Column: For Newsom and California, there’s a lot more riding on Biden’s decision than who becomes vice president
Gov. Gavin Newsom would be anointed a kingmaker — or queenmaker — if Joe Biden selected California Sen. Kamala Harris as his running mate.
That’s because Newsom, on his own, would select Harris’ Senate replacement if the Democratic presidential ticket won on Nov. 3. The U.S. Constitution gives governors that right.
If Biden instead chose another Californian, U.S. Rep. Karen Bass of Los Angeles, Newsom would not have a formal role in her replacement. Voters in her 37th Congressional District would select a new representative in a special election. And that would alter the L.A. political landscape.
So for Newsom and California, there’s a lot more riding on Biden’s decision than who fills out the Democratic presidential ticket.
Harris and Bass are among the women on the presumptive presidential nominee’s short list of potential running mates.
Others include former national security advisor Susan Rice, Illinois Sen. Tammy Duckworth and Massachusetts Sen. Elizabeth Warren.
There’s heavy political pressure for Biden to choose a woman of color. That presumably leaves out Warren, who is white. Warren is too liberal for him anyway, although she excites party progressives.
Some Biden insiders think he should select a Black woman in this political atmosphere with the Black Lives Matter movement fighting hard for racial equality.
That would exclude Duckworth, a Thai American who has a compelling story: She is an Iraq war veteran who lost both legs piloting a helicopter in combat, and the first senator to give birth in office.
That leaves Harris, Bass and Rice, who are Black, as the leading contenders. And the top two seem to be Harris and Rice.
Joe Biden’s shortlist for vice president includes two prominent Californians — Sen. Kamala Harris and Rep. Karen Bass — and politicos in the Golden State are divided over the choice.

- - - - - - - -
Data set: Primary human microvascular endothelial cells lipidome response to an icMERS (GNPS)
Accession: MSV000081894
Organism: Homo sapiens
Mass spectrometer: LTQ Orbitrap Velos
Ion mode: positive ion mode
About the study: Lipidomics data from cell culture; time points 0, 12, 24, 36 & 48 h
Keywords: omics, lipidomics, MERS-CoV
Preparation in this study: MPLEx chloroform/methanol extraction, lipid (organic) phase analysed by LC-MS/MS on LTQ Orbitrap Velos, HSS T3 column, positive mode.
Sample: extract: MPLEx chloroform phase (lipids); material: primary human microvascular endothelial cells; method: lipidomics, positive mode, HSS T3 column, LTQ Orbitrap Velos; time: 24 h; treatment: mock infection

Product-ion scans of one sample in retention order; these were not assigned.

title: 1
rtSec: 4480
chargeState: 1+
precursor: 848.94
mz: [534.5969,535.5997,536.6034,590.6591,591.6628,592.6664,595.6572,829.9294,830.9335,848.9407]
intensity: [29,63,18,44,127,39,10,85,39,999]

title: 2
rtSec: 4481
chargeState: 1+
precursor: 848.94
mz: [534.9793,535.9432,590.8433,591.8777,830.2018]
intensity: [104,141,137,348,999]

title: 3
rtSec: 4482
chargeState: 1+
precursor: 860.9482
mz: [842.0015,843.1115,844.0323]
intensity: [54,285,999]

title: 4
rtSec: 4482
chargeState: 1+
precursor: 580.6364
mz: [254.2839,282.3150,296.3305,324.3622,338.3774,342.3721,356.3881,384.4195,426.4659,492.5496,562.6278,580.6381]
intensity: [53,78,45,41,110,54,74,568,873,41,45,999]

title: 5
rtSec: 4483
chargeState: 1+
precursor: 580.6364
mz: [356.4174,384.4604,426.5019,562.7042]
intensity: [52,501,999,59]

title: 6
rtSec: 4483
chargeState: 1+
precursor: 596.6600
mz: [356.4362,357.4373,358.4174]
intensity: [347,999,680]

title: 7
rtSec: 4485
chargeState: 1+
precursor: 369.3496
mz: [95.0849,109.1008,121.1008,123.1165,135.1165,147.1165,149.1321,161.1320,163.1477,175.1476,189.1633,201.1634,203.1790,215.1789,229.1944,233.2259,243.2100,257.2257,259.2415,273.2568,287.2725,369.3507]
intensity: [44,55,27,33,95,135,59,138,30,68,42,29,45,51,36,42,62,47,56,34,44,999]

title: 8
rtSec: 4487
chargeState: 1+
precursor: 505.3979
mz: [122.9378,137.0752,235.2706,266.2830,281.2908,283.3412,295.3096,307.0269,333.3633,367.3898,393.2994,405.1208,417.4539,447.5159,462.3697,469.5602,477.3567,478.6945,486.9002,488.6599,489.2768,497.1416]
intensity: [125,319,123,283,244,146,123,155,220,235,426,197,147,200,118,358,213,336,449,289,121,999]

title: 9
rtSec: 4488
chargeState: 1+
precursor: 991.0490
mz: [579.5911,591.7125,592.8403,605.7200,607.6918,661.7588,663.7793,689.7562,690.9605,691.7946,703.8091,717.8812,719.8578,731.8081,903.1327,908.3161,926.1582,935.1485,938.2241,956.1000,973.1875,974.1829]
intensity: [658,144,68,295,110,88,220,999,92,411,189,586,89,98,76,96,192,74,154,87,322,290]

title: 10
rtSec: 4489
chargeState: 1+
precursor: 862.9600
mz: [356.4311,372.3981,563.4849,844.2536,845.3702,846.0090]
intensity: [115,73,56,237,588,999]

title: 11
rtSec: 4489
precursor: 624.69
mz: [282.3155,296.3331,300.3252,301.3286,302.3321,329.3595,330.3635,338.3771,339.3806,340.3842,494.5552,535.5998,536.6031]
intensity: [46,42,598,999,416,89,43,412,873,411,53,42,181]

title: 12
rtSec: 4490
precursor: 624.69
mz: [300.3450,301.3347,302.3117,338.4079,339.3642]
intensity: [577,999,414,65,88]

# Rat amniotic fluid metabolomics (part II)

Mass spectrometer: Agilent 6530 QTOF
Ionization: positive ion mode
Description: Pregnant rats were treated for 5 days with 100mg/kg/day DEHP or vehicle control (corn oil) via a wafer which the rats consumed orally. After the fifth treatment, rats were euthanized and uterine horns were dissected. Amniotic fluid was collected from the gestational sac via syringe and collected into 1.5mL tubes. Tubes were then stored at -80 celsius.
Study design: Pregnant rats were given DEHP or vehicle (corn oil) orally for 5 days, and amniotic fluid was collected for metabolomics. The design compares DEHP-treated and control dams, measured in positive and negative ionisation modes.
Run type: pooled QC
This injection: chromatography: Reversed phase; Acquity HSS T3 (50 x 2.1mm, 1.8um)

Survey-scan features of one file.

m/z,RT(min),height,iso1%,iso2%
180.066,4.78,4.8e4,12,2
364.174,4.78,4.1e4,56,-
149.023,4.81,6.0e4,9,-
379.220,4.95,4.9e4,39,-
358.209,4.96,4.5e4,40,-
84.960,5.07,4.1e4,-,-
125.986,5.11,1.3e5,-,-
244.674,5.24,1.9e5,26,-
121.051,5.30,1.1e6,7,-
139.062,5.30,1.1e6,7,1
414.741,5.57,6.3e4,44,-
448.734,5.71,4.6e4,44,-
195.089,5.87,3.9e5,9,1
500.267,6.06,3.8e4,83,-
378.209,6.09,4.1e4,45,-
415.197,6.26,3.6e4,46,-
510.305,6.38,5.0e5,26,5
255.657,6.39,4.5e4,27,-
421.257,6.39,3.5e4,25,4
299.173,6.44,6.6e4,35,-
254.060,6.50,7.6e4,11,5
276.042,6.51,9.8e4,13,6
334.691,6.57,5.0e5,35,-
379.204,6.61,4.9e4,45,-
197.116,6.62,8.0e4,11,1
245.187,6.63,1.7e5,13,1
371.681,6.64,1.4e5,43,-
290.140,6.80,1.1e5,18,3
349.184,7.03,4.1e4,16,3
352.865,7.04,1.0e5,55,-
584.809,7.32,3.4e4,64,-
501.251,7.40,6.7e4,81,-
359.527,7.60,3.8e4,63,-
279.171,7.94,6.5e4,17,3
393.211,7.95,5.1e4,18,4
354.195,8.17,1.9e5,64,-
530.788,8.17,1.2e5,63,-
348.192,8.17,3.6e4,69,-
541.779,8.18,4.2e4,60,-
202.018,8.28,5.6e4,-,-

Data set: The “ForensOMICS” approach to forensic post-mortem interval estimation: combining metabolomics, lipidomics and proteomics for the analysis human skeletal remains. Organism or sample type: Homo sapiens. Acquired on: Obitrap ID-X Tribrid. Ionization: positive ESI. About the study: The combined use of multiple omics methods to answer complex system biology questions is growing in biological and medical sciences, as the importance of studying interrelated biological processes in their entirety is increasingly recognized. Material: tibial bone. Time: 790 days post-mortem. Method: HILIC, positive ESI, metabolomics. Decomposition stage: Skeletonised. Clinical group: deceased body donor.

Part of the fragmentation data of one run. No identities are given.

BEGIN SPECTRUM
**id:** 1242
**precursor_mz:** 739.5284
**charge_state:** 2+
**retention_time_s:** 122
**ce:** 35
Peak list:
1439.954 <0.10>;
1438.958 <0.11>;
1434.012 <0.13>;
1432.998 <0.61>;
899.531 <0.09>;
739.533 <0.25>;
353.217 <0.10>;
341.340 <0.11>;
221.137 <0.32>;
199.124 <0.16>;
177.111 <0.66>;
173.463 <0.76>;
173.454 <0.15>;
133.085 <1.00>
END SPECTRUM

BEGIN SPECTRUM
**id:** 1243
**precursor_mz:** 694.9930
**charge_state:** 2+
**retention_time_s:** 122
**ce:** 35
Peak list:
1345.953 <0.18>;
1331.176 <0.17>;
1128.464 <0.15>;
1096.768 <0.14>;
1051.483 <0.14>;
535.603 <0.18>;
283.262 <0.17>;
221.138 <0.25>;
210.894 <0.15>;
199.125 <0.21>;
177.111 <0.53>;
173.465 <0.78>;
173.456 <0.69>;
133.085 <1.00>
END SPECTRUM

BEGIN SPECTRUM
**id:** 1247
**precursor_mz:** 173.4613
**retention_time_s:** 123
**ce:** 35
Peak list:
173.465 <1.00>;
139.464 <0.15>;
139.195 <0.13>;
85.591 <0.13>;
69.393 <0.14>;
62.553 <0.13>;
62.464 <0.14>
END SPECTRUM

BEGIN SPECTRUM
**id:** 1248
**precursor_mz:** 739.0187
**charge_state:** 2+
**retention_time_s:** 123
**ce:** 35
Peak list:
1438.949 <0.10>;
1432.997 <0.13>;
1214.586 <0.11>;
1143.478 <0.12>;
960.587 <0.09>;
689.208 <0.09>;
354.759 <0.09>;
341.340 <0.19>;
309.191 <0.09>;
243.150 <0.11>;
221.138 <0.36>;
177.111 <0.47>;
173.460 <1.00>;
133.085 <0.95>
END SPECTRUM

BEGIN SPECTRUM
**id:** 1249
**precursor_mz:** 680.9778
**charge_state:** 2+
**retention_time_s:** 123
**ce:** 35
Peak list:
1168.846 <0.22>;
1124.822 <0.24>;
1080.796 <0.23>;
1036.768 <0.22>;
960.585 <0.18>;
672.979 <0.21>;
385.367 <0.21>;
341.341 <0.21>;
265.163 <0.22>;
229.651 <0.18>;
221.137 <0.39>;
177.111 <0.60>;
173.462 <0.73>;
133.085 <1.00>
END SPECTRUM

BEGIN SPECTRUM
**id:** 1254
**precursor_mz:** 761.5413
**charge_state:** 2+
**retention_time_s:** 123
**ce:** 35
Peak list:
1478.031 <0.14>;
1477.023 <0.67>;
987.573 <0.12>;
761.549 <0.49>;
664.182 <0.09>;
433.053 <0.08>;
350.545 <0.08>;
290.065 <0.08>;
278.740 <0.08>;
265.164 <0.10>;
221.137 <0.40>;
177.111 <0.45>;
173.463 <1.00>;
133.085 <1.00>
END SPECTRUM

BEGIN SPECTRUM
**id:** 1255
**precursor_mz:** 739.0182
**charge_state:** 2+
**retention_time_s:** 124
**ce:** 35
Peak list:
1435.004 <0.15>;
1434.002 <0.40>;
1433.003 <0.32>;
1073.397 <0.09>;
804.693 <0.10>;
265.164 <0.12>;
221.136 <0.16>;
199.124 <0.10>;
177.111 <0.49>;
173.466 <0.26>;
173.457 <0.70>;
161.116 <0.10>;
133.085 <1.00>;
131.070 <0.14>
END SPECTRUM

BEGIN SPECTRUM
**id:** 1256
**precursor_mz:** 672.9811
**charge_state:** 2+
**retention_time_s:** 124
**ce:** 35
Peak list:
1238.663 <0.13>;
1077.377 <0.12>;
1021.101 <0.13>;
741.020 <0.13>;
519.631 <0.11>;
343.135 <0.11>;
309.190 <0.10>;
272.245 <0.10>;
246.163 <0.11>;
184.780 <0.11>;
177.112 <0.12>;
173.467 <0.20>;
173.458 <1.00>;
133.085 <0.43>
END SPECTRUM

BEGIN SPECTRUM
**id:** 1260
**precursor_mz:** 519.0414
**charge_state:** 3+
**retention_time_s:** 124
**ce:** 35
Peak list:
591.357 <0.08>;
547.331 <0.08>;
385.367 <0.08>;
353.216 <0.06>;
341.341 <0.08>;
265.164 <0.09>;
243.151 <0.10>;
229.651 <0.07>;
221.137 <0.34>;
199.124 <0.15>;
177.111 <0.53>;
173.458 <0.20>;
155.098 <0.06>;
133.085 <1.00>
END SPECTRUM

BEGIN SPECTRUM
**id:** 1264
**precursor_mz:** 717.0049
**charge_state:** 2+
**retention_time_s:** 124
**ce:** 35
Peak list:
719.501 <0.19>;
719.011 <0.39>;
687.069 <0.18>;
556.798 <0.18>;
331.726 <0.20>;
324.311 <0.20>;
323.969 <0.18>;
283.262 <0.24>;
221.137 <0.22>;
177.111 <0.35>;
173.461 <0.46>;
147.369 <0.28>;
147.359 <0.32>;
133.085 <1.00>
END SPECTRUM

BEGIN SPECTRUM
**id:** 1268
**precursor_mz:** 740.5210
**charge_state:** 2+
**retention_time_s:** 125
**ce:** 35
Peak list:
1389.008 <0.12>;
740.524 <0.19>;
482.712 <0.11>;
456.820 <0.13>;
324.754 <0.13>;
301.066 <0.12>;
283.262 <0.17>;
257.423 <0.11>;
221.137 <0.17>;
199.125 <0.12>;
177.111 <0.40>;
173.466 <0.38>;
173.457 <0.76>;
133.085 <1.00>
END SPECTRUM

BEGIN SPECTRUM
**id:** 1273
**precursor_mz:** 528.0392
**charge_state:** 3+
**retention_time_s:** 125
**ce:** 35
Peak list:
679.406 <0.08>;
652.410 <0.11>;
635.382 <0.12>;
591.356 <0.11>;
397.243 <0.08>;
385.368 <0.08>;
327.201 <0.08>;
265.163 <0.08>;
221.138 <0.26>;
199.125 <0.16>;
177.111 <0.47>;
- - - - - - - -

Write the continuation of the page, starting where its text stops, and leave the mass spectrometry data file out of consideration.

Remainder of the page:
Rice, 55, would be a good choice. The diplomat served in both the Clinton and Obama administrations in high-level foreign policy positions. She was Obama’s U.S. ambassador to the United Nations before becoming national security advisor. Biden got to know her well when he was Obama’s vice president.
Rice certainly would be hammered by President Trump for initially mislabeling the 2012 attack on the U.S. diplomatic compound in Benghazi. She called it spontaneous, although it turned out to be a planned terrorist assault. But Trump will pounce on whomever Biden picks.
One drawback: Rice has never run for public office. She could flub up on the campaign trail. But she has operated successfully on the world stage and is classy.
Bass, 66, is very likable and evokes a positive attitude, is a liberal who can deal productively with Republicans — she initially proved that as California Assembly speaker — and has been a civil rights fighter all her career.
But she’s relatively unknown, including to Biden. And she has never run for office outside her district, so there’s some question about how she’d fare in a bruising national campaign. I suspect darn well.